Two partners in Boston–Albert Sands Southworth and Josiah Johnson Hawes–are today widely considered to be the first great masters of photography in America. Their partnership lasted from 1843 to 1862.
Southworth & Hawes were technical and creative innovators who sought to be recognized as artists. They produced their masterpieces using the daguerreotype process. Daguerreotypes are made on polished metal plates without a negative; each image must be exposed individually in a camera. The finished pictures are brilliant, mirror-like, and finely-detailed.
Josiah Hawes lived until 1901, continuing to operate a studio and carefully protecting both the reputation of his old firm and the precious archive of daguerreotypes that was the source of that reputation. The daguerreotypes were finally dispersed during the Great Depression. Most made their way into three museums; a few select examples landed in private collections where they are highly prized.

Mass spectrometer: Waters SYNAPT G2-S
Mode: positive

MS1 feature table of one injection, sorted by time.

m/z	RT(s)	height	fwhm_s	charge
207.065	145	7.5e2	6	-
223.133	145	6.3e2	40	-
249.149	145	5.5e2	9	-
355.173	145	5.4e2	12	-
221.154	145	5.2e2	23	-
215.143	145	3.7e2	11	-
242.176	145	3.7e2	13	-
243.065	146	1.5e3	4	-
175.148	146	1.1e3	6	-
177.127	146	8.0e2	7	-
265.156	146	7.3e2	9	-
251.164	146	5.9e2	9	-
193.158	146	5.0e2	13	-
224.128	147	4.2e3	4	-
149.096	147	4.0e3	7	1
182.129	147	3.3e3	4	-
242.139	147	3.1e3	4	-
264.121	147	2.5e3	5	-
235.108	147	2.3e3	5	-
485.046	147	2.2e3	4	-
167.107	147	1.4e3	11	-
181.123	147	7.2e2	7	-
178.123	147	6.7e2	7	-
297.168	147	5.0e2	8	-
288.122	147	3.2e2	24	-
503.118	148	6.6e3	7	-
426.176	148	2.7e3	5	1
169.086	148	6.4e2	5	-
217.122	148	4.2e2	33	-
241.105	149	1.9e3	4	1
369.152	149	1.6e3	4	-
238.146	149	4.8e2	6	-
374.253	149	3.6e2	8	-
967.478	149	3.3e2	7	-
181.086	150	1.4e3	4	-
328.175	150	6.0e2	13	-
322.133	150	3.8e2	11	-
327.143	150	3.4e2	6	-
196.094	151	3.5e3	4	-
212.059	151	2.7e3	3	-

In the Spring of 1999, a previously-unknown hoard of 240 Southworth & Hawes daguerreotypes appeared at auction. Collectors, curators, and historians flocked to Sotheby’s in New York to view this treasure-trove from the estate of David Feigenbaum. The daguerreotypes eventually sold for more than three million dollars.
The American Museum of Photography is pleased to present a selection of daguerreotype portraits by Southworth & Hawes from the remarkable cache discovered in the late Mr. Feigenbaum’s basement. For those interested in the story of the Feigenbaum auction, a full report is also presented here.